Over the past few years, there's been a lot of chatter about building "smarter" cars -- cars that interact with other vehicles and the environment to make driving safer. Recently, we've seen Google rolling autonomous cars toward Nevada, the Department of Transportation testing vehicle-to-vehicle (V2V) technology in six cities across the U.S., and Ford touting its own work in the V2V arena. Now, Volkswagen has thrown its hat in the ring, with a new "Temporary Auto Pilot" for cars.

The "Temporary Auto Pilot" (TAP) is part of an EU research project called "HAVEit", a slightly tortured acronym for "Highly Automated Vehicles for Intelligent Transport". According to a press release from Volkswagen, the TAP system permits cars to drive "semi-automatically" at speeds of up to 130 km per hour, or roughly 80 mph.

The TAP system seems to sit about halfway between fully autonomous cars and those with V2V systems requiring driver input. Using a network of cameras, radar, and ultrasonic sensors, TAP incorporates lane-assist, collision-avoidance, and other safety technologies, allowing drivers to take their hands off the wheel -- but not their eyes off the road. The Executive Director of Volkswagen Group Research, Prof. Dr. Jürgen Leohold, says that "the driver always retains driving responsibility and is always in control.... The driver can override or deactivate the system at any time and must continually monitor it."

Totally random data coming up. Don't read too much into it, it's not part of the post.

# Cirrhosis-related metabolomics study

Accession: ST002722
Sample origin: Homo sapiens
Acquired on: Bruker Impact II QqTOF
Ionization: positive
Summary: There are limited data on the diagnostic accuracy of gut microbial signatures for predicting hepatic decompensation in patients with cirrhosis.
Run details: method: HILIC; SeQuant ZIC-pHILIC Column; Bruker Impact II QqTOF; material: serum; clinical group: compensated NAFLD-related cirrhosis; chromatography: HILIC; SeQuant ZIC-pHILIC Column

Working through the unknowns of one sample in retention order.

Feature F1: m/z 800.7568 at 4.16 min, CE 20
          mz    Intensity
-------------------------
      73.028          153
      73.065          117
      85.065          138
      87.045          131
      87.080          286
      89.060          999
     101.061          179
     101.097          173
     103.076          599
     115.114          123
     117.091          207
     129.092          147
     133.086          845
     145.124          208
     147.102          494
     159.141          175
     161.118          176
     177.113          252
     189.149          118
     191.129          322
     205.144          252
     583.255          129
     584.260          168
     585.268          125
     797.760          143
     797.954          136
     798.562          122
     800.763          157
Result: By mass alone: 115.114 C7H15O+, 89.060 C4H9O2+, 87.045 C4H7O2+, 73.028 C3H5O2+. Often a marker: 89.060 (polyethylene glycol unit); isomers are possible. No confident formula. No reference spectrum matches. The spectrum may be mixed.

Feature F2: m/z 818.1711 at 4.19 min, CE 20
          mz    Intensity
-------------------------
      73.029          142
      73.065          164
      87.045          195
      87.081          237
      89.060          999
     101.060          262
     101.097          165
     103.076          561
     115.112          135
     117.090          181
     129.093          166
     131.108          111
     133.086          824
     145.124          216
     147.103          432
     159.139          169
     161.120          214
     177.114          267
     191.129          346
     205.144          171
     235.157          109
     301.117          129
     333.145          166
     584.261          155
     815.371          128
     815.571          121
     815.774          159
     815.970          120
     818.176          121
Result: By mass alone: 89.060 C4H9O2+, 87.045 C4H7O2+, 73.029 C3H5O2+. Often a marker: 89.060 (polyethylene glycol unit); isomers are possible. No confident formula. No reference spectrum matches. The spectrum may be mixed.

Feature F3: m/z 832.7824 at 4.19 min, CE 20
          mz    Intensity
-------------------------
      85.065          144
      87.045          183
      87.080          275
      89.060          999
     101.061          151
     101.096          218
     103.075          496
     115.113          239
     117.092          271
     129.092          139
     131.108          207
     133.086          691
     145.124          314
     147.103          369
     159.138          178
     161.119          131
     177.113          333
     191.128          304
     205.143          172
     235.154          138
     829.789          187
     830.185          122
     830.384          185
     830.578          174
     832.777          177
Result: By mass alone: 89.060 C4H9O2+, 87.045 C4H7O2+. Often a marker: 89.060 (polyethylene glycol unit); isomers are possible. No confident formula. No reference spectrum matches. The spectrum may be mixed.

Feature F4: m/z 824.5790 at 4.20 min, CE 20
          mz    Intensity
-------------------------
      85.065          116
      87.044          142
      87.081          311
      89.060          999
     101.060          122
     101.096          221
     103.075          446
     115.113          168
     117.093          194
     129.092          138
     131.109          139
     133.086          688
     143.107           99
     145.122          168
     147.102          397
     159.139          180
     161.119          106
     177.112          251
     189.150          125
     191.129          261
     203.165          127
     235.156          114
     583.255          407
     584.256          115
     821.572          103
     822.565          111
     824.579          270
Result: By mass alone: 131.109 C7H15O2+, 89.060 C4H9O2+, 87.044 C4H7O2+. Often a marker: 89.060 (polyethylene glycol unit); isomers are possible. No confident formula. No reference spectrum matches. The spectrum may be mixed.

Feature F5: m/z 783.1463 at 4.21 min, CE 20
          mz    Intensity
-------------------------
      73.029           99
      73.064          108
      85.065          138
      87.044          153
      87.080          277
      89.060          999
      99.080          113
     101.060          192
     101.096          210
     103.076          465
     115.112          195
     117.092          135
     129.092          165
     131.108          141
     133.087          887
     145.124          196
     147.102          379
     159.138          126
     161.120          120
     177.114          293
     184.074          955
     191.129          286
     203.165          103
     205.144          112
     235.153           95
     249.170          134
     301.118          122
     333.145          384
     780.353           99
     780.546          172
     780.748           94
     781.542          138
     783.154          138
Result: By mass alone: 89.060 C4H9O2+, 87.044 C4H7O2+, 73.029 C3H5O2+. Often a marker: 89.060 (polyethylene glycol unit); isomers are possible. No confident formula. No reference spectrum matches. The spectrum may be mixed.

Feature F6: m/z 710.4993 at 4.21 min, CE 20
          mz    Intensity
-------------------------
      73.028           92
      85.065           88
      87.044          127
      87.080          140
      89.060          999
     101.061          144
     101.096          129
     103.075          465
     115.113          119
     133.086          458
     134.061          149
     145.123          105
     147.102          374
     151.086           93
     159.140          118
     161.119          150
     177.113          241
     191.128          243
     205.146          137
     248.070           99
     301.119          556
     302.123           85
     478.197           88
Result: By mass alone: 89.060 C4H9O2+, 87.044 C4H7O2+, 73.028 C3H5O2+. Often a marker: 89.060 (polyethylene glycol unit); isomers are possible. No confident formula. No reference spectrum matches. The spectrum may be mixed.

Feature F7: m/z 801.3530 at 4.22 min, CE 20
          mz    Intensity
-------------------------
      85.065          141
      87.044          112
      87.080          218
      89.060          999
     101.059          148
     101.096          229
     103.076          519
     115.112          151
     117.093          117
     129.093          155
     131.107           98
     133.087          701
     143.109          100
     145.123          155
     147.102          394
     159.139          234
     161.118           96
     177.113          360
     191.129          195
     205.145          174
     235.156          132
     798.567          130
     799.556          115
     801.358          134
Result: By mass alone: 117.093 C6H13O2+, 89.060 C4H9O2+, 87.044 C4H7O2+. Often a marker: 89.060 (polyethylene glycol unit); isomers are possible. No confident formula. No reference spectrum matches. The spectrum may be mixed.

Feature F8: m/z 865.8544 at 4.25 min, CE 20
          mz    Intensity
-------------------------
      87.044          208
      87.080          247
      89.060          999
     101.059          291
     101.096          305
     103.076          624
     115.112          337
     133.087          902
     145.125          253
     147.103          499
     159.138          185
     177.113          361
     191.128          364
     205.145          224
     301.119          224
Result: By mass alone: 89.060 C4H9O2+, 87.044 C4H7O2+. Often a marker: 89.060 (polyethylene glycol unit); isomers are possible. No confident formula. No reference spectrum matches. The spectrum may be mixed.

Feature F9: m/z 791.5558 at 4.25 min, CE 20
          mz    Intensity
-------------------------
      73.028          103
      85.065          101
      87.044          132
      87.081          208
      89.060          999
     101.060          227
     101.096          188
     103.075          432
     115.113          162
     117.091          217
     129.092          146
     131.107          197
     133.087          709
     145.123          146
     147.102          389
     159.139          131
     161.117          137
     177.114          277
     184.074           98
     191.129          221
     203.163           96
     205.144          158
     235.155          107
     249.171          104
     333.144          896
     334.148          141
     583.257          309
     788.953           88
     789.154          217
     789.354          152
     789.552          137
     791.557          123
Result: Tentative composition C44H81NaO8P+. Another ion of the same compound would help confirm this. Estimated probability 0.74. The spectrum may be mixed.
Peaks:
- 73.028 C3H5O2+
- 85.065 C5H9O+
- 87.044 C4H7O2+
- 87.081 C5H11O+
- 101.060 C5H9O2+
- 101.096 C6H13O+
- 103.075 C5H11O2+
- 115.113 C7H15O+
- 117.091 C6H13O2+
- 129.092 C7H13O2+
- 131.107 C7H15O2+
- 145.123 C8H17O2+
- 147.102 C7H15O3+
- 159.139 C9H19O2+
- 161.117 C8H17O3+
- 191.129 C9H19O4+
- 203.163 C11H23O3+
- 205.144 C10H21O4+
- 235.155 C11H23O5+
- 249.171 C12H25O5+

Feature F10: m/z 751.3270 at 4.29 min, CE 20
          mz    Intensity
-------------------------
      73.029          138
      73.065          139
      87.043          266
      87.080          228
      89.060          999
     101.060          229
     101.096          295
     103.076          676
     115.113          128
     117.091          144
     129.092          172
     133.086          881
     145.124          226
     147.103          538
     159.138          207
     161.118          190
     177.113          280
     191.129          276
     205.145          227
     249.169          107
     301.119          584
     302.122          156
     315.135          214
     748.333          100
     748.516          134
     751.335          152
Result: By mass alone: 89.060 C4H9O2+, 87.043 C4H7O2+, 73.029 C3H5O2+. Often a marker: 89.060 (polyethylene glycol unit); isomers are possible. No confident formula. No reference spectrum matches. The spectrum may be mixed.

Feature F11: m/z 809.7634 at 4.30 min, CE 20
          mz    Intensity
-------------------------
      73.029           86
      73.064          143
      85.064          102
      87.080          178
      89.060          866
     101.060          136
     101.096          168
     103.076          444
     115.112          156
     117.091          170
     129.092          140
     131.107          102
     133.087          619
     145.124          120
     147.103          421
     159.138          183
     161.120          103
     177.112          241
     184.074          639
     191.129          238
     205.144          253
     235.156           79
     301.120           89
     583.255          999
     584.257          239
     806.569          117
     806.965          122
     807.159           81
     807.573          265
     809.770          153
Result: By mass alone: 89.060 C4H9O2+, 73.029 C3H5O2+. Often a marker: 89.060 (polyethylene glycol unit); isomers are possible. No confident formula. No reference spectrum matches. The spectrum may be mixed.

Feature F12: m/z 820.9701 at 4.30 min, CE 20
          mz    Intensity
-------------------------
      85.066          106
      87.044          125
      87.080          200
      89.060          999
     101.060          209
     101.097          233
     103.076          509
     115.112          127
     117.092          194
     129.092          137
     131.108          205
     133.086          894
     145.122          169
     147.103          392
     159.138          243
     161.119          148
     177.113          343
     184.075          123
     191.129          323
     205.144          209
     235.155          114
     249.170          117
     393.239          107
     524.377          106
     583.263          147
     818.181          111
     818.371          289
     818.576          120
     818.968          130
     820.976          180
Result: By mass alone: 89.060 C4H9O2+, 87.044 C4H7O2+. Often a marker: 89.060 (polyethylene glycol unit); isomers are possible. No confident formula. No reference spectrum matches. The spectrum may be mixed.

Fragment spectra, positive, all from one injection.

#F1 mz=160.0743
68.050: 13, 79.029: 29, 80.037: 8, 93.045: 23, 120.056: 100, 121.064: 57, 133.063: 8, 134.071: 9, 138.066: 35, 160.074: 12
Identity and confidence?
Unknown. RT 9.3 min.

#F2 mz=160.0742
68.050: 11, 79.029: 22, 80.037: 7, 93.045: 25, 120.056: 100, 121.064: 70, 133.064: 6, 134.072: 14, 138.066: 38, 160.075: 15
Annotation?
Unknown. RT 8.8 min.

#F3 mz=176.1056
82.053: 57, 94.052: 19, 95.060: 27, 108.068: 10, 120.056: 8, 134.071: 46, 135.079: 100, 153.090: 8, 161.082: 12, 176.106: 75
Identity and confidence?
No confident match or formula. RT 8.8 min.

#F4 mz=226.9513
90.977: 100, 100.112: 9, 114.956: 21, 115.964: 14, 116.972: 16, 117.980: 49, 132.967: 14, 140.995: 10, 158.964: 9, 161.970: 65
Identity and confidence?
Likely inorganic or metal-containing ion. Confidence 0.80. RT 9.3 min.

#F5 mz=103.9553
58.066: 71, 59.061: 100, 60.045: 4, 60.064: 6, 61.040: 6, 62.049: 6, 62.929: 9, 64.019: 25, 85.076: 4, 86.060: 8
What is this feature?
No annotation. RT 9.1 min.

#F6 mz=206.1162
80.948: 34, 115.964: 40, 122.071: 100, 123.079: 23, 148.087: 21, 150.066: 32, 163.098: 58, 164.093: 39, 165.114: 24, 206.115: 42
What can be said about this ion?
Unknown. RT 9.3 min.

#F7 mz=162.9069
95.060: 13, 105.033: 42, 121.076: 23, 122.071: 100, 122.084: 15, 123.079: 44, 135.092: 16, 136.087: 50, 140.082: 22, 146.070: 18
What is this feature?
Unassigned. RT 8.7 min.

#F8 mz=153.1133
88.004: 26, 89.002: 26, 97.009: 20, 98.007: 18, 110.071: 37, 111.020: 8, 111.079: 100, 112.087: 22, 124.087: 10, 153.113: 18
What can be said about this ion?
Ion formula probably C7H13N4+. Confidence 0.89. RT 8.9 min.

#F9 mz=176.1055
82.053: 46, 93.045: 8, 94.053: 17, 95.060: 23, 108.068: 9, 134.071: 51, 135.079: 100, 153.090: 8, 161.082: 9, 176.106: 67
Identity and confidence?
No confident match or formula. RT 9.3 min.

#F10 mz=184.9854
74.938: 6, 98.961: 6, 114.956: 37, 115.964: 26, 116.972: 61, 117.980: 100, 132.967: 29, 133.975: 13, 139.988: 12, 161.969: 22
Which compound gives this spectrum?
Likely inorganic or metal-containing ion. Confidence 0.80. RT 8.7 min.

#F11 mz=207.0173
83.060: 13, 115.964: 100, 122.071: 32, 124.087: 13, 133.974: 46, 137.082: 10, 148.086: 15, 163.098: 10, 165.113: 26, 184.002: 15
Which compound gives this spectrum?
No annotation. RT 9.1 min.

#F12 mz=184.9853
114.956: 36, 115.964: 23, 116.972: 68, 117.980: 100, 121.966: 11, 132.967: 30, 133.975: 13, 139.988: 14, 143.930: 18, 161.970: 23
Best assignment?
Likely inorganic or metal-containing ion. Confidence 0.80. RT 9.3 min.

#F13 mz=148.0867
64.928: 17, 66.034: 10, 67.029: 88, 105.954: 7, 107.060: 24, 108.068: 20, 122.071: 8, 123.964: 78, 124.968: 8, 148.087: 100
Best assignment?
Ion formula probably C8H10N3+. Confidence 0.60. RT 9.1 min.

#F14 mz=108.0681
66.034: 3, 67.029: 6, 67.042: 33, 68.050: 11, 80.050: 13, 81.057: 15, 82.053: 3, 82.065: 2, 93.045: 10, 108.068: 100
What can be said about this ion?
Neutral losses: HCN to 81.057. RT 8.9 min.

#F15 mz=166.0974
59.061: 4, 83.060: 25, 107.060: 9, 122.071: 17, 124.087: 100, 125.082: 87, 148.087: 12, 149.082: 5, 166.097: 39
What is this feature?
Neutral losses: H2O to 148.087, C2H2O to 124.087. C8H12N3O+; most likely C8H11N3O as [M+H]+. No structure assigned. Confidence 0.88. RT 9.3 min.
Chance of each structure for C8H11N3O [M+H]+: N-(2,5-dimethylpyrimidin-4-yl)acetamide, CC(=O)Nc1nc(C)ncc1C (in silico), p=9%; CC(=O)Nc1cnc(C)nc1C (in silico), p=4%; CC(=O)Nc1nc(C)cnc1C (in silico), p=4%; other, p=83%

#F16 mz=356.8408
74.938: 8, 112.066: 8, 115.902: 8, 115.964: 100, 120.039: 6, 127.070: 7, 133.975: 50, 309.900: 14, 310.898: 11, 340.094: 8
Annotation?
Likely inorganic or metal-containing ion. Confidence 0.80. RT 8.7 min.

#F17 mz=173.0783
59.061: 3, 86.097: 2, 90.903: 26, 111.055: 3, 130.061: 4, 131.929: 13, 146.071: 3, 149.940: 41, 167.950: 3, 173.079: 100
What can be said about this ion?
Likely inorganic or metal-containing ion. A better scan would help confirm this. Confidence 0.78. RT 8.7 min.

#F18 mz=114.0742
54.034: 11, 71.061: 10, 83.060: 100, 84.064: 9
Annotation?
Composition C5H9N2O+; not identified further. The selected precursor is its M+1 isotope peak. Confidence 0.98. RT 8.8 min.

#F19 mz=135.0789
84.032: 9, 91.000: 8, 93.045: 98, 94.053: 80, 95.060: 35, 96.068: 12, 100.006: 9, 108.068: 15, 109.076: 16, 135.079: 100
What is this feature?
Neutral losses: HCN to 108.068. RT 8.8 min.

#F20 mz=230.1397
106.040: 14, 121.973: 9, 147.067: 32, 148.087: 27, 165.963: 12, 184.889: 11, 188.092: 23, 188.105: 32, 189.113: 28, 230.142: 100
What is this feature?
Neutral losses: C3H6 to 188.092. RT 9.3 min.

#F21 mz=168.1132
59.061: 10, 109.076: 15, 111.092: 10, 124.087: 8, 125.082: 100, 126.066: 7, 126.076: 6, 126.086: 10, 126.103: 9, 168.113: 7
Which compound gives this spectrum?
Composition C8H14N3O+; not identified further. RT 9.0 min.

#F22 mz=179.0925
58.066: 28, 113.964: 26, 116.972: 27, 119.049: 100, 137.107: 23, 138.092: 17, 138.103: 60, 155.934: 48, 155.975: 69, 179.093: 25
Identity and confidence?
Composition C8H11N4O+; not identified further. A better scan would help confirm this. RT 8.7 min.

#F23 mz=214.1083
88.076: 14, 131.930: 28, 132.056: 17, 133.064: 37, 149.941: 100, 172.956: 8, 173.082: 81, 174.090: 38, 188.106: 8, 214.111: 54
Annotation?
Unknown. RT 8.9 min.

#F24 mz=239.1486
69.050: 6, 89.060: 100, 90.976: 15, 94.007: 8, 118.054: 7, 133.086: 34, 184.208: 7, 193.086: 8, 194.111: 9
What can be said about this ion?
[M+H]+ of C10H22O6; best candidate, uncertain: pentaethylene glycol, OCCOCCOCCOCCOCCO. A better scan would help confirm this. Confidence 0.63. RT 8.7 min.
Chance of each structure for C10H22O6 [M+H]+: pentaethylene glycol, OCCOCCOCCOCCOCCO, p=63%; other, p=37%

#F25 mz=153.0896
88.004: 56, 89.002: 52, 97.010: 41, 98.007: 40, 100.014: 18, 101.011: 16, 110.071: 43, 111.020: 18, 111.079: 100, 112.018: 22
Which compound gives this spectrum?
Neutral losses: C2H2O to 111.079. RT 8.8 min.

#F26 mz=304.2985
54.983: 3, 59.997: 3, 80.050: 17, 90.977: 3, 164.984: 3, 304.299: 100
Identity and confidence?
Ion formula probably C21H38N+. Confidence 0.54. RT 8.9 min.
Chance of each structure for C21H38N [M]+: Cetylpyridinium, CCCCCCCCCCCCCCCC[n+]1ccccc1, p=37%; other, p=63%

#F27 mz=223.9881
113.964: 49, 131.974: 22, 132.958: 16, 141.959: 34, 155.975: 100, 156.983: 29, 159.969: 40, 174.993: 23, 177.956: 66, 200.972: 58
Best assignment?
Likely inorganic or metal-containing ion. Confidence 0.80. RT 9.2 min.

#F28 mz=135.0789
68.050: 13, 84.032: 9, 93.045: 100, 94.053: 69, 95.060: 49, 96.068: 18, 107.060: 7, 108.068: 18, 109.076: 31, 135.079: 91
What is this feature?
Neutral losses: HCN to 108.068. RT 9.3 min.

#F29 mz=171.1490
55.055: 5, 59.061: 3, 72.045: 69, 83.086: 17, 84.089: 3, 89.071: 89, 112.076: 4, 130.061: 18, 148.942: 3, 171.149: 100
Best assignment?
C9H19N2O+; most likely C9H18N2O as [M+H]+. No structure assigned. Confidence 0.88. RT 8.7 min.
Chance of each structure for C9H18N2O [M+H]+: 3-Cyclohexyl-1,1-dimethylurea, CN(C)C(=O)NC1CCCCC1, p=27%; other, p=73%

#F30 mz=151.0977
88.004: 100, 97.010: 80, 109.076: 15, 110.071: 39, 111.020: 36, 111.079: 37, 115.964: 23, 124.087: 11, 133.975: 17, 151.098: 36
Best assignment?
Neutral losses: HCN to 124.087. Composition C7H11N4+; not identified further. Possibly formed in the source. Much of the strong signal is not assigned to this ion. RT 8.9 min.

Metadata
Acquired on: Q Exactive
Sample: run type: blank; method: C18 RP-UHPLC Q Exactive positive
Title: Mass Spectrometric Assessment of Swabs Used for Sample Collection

In that sense, TAP sounds like a VERY high-end cruise control -- which could come in handy during certain drives. Leohold says that TAP might prove most beneficial "in monotonous driving situations, e.g. in traffic jams or over sections of a driving route that are exceedingly speed-limited".

What's particularly interesting about TAP is that it's based on near-production standards. In other words, while previous iterations of the system have employed technology that would be cost-prohibitive or otherwise unfeasible for widespread deployment, TAP could be installed on production vehicles (with a few modifications, we assume).

This is great news from Volkswagen -- and it's in keeping with the auto industry's general shift toward installing high-tech safety systems on everyday cars. For more info, check out VW's complete press release below.  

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Driving without a Driver – Volkswagen presents the “Temporary Auto Pilot”

Prof. Dr. Jürgen Leohold: “An important milestone on the path towards fully automatic and accident-free driving.”

Wolfsburg/Borås, 23 June 2011 - At the final presentation of the EU research project HAVEit (Highly Automated Vehicles for Intelligent Transport), Prof. Dr. Jürgen Leohold, Executive Director Volkswagen Group Research, has presented the “Temporary Auto Pilot” by Volkswagen: Monitored by the driver, the car can drive semi-automatically up to a speed of 130 kilometres per hour on motorways. It represents a link between today’s assistance systems and the vision of fully automatic driving.